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ID#105 “Sundance”

When out at sea during the high season and using the wonderful white rubber coated 7 x 50 Marine DCM units (with their advanced active LED display for the like of compass bearing, altitude, atmospheric pressure and time) I can rest assured that if there is anything out on the wide blue yonder with a dorsal fin then these brilliant units with their very bright, clear and very sharp image, will find it. I’ve had them with me on full day research surveys and everyone (scientists, boat skippers and crew) that I have let have a shot of them have raved about them and it’s been difficult sometimes getting them back again !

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Me out on the Aberdeen University research boat looking for dolphins with the 7X50 DCM binoculars – absolute wonders of clarity and sharpness.

Instructions MINOX BN 7x50 DC Photo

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One of my marine charity colleagues “borrowing” the wonderful BN 7X50 DCM units

Last but not least is the lovely, compact but sturdy spotting scope that Minox have sent – the MD 50 with its 15-30 zoom and good clear image with a useful zoom range makes an ideal companion wherever you might go. Small and light enough to put in a jacket pocket but still has a tripod mount and really packs a punch.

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Its been a while now since I opened that big box full of Minox goodies and gazed lovingly at them and wondered just how often that I would get to use them… it turns out that these are pieces of precision  equipment that I use EVERY day and to be quite honest I wonder just how I managed without them. The sales manager at the time asked me what Minox could supply to make my job “easier” and the simple answer is – all that you sent me and thank you SO much Minox.com for your generosity. Please visit their website, look at the range and decide whether you would like a bit of Minox loveliness in your life and either buy from their online shop or visit the Ffordes website – you will thank me if you do !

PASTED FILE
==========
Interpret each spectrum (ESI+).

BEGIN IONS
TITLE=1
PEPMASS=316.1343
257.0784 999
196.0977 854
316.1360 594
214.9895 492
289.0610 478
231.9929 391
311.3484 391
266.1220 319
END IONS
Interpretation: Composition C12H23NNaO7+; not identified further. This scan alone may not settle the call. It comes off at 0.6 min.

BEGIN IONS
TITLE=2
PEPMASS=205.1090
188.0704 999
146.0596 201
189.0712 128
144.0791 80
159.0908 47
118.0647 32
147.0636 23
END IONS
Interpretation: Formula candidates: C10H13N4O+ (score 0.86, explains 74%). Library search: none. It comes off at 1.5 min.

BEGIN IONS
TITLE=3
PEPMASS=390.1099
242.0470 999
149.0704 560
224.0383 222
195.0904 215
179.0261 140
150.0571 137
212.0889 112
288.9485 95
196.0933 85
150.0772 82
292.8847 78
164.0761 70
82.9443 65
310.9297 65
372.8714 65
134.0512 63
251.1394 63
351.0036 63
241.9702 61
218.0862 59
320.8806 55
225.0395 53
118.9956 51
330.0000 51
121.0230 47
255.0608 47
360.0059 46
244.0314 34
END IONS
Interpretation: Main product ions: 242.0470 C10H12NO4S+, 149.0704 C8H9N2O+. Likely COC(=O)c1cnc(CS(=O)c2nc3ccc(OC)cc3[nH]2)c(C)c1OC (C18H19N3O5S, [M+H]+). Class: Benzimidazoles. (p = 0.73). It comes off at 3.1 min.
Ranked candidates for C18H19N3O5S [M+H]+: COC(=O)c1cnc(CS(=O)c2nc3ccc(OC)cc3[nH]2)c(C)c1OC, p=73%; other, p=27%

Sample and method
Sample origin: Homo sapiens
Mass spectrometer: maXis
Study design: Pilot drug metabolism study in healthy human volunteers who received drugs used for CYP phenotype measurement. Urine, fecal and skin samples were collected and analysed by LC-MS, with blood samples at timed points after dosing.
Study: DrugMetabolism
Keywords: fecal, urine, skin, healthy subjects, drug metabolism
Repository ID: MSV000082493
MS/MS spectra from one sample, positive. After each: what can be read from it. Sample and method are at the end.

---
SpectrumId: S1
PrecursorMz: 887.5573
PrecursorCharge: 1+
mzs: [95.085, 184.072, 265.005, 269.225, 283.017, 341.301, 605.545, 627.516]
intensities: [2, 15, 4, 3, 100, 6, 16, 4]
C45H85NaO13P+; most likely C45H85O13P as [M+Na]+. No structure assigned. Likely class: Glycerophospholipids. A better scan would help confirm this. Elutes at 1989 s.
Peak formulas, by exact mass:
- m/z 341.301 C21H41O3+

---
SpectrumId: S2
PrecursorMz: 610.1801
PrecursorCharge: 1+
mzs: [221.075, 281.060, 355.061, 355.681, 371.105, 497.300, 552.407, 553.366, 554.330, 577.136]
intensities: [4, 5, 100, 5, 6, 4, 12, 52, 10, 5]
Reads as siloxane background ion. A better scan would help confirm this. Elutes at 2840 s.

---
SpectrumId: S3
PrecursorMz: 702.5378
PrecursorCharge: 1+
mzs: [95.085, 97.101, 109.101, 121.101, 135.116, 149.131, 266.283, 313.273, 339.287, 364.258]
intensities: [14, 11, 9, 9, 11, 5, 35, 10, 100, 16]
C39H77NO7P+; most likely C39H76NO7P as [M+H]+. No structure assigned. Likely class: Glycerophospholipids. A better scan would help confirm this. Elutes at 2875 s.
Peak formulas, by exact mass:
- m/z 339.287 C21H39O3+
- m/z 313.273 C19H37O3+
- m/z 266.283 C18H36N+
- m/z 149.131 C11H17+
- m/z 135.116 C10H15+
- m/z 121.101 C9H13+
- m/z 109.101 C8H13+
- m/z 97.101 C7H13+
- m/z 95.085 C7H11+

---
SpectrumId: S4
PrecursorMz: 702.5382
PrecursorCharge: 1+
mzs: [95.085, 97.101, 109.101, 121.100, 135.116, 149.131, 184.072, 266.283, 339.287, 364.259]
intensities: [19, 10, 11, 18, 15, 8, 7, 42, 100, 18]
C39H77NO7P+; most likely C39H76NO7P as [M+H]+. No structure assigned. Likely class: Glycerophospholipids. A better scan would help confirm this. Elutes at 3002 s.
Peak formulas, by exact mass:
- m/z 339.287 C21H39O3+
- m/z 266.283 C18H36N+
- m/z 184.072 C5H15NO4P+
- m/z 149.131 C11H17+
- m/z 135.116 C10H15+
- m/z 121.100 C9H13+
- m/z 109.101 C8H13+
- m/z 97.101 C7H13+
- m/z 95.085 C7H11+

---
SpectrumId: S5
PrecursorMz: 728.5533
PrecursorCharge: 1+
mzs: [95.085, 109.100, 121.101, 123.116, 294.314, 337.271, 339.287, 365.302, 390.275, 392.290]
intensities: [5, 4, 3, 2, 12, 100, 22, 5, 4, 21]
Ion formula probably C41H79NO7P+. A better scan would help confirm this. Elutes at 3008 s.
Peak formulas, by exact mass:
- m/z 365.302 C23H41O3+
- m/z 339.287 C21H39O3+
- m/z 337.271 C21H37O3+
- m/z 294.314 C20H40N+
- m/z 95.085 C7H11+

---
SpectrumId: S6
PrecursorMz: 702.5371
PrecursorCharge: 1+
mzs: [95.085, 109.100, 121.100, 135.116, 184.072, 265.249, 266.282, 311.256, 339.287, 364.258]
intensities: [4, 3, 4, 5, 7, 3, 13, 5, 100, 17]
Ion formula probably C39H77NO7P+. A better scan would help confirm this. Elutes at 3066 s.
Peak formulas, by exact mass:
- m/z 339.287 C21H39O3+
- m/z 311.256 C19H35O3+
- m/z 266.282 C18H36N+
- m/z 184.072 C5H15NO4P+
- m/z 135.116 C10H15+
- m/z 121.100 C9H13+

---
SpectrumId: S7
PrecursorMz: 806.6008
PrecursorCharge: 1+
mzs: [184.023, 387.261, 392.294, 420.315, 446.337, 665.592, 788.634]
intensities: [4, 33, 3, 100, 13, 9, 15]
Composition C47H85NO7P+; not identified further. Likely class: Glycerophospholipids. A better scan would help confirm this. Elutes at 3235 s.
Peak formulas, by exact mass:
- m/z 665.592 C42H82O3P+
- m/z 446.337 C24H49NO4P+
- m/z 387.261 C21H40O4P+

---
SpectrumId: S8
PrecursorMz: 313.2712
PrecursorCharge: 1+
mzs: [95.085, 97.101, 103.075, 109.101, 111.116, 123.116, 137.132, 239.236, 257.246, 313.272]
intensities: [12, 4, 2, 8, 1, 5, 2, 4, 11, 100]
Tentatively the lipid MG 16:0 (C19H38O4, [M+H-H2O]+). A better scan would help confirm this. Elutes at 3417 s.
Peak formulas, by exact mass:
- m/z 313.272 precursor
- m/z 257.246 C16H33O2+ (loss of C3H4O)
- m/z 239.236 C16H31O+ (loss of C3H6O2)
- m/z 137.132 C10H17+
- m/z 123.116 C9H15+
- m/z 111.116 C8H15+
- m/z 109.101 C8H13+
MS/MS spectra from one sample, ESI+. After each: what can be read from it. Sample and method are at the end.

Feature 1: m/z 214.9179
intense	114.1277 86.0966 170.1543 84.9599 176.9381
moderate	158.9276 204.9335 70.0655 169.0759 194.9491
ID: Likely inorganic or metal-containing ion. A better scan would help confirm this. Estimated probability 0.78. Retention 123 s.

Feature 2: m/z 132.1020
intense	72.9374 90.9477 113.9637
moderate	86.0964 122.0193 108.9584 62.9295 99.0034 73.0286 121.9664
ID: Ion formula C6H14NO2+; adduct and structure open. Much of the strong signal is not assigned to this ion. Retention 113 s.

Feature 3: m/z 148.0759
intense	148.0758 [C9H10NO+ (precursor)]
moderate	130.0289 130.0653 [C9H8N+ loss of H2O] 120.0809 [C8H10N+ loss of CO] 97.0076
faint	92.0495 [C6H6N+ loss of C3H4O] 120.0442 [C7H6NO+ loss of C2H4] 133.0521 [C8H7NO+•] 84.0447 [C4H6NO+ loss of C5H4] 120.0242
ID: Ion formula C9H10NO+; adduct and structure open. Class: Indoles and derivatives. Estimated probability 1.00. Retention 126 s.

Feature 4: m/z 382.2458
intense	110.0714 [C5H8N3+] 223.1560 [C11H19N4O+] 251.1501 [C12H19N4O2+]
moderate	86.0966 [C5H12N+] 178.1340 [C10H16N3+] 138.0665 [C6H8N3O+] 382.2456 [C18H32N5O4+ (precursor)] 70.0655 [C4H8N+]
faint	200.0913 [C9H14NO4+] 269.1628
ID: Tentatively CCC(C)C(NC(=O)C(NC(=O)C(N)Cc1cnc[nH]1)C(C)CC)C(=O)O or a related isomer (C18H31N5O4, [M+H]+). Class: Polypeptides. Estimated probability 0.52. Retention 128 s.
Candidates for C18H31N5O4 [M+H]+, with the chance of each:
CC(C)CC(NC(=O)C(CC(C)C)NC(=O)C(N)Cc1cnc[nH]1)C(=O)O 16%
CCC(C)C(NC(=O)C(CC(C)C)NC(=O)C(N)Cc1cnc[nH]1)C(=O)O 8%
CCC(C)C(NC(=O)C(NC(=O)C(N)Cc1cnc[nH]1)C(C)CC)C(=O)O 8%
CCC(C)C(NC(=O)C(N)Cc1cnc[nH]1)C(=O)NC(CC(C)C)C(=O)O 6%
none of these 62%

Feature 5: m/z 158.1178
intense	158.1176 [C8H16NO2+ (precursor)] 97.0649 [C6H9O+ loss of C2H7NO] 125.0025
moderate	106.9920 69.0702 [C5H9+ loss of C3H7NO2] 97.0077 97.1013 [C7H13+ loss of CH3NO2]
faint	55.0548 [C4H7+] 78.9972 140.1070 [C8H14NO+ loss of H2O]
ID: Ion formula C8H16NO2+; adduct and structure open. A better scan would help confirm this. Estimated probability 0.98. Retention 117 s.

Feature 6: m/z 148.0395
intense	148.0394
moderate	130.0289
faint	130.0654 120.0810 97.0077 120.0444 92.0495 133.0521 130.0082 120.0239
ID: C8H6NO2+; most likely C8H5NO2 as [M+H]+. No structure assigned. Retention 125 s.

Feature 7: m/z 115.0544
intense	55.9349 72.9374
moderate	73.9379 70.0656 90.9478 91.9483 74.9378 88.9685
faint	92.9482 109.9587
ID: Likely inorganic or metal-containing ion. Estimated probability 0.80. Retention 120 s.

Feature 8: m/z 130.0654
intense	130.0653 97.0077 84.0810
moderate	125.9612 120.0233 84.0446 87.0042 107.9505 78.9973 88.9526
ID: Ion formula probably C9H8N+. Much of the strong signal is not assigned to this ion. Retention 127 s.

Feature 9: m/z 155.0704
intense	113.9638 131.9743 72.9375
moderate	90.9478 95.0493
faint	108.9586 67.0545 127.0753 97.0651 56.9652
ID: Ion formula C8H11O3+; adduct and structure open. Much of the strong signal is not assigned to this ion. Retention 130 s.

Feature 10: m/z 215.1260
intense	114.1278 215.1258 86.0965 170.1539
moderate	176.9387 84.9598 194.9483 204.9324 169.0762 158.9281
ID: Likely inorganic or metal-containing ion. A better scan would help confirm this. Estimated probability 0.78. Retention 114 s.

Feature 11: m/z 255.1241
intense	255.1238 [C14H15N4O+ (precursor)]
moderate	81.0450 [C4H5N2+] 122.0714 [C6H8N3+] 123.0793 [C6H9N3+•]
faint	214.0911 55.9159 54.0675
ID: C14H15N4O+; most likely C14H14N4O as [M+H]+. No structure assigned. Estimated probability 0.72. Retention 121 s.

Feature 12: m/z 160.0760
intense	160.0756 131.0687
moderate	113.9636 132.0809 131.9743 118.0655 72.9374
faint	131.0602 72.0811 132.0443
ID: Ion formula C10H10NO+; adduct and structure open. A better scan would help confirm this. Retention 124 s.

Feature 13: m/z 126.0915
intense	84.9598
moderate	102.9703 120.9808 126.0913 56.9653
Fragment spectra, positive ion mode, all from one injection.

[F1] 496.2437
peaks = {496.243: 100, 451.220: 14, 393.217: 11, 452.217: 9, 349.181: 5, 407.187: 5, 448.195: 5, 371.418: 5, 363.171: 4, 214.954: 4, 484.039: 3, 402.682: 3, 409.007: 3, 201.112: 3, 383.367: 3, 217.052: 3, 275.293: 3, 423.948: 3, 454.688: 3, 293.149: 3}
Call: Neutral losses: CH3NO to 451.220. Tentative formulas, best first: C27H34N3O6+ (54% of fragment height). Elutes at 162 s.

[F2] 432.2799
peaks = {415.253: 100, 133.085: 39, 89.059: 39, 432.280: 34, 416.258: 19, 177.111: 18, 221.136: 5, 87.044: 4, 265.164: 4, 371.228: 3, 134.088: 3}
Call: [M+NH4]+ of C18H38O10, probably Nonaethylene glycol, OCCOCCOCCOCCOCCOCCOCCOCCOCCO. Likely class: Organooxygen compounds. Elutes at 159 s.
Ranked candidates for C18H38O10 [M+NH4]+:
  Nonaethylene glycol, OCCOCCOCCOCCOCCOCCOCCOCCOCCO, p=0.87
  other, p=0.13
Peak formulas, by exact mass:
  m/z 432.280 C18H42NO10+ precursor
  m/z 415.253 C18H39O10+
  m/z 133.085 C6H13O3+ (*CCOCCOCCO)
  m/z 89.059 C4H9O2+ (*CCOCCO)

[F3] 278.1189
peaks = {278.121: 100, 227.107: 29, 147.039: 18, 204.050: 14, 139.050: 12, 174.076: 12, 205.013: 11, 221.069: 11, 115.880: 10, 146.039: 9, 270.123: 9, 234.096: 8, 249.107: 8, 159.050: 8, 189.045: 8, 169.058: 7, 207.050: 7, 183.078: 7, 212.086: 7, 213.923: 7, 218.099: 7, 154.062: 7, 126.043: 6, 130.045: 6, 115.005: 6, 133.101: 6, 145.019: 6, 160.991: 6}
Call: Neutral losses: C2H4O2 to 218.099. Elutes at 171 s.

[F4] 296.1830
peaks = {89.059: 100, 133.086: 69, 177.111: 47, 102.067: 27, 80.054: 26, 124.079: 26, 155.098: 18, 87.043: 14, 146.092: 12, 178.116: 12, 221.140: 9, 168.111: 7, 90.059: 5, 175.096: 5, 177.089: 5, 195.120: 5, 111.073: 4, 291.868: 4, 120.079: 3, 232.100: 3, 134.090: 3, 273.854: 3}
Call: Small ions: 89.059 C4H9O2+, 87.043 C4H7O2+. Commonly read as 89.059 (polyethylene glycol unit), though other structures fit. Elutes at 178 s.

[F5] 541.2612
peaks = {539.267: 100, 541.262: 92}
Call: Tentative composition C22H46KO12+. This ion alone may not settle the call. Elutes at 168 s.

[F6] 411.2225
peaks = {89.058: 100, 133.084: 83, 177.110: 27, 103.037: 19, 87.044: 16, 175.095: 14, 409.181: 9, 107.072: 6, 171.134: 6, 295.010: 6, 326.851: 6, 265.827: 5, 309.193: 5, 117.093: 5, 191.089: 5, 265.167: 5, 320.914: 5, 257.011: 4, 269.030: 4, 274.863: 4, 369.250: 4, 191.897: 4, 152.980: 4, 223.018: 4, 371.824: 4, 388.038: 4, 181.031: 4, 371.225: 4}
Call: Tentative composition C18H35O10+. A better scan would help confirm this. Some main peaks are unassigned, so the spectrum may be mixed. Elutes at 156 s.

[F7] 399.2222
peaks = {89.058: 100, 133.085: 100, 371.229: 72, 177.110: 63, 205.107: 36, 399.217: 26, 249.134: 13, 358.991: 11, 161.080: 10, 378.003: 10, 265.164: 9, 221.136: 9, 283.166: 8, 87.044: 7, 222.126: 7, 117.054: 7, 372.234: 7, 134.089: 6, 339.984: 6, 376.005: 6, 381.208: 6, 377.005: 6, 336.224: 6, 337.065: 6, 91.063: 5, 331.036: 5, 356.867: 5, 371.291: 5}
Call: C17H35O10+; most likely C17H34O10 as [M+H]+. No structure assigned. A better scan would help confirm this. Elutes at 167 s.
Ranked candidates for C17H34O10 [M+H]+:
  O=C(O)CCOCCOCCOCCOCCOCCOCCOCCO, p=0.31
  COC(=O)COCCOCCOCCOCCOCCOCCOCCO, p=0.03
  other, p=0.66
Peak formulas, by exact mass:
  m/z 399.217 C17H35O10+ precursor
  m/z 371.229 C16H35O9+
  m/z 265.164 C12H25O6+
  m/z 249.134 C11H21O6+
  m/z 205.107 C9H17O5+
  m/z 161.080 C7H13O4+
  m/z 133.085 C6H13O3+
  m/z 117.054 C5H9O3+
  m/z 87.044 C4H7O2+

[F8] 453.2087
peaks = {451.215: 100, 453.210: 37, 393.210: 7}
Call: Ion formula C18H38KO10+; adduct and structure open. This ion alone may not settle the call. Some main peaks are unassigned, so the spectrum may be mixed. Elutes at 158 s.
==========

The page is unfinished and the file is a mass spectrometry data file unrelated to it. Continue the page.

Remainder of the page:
Almost Time For Dinner…

The migratory salmon are almost running in big enough enough numbers to get the attention of the local dolphin population around the Inner Moray Firth near Inverness. Famous salmon rivers such as the Tay and Spey are recording good runs now so with a bit of luck I will soon be seeing and photographing prey manipulation by dolphins like young “Yoda” here, grappling with a nice fish as the salmon track their way to their home rivers – the Ness and Beauly.The migratory salmon are almost running in big enough enough numbers to get the attention of the local dolphin population around the Inner Moray Firth near Inverness. Famous salmon rivers such as the Tay and Spey are recording good runs now so with a bit of luck I will soon be seeing and photographing prey manipulation by dolphins like young “Yoda” here, grappling with a nice fish as the salmon track their way to their home rivers – the Ness and Beauly.

Dolphin & Grilse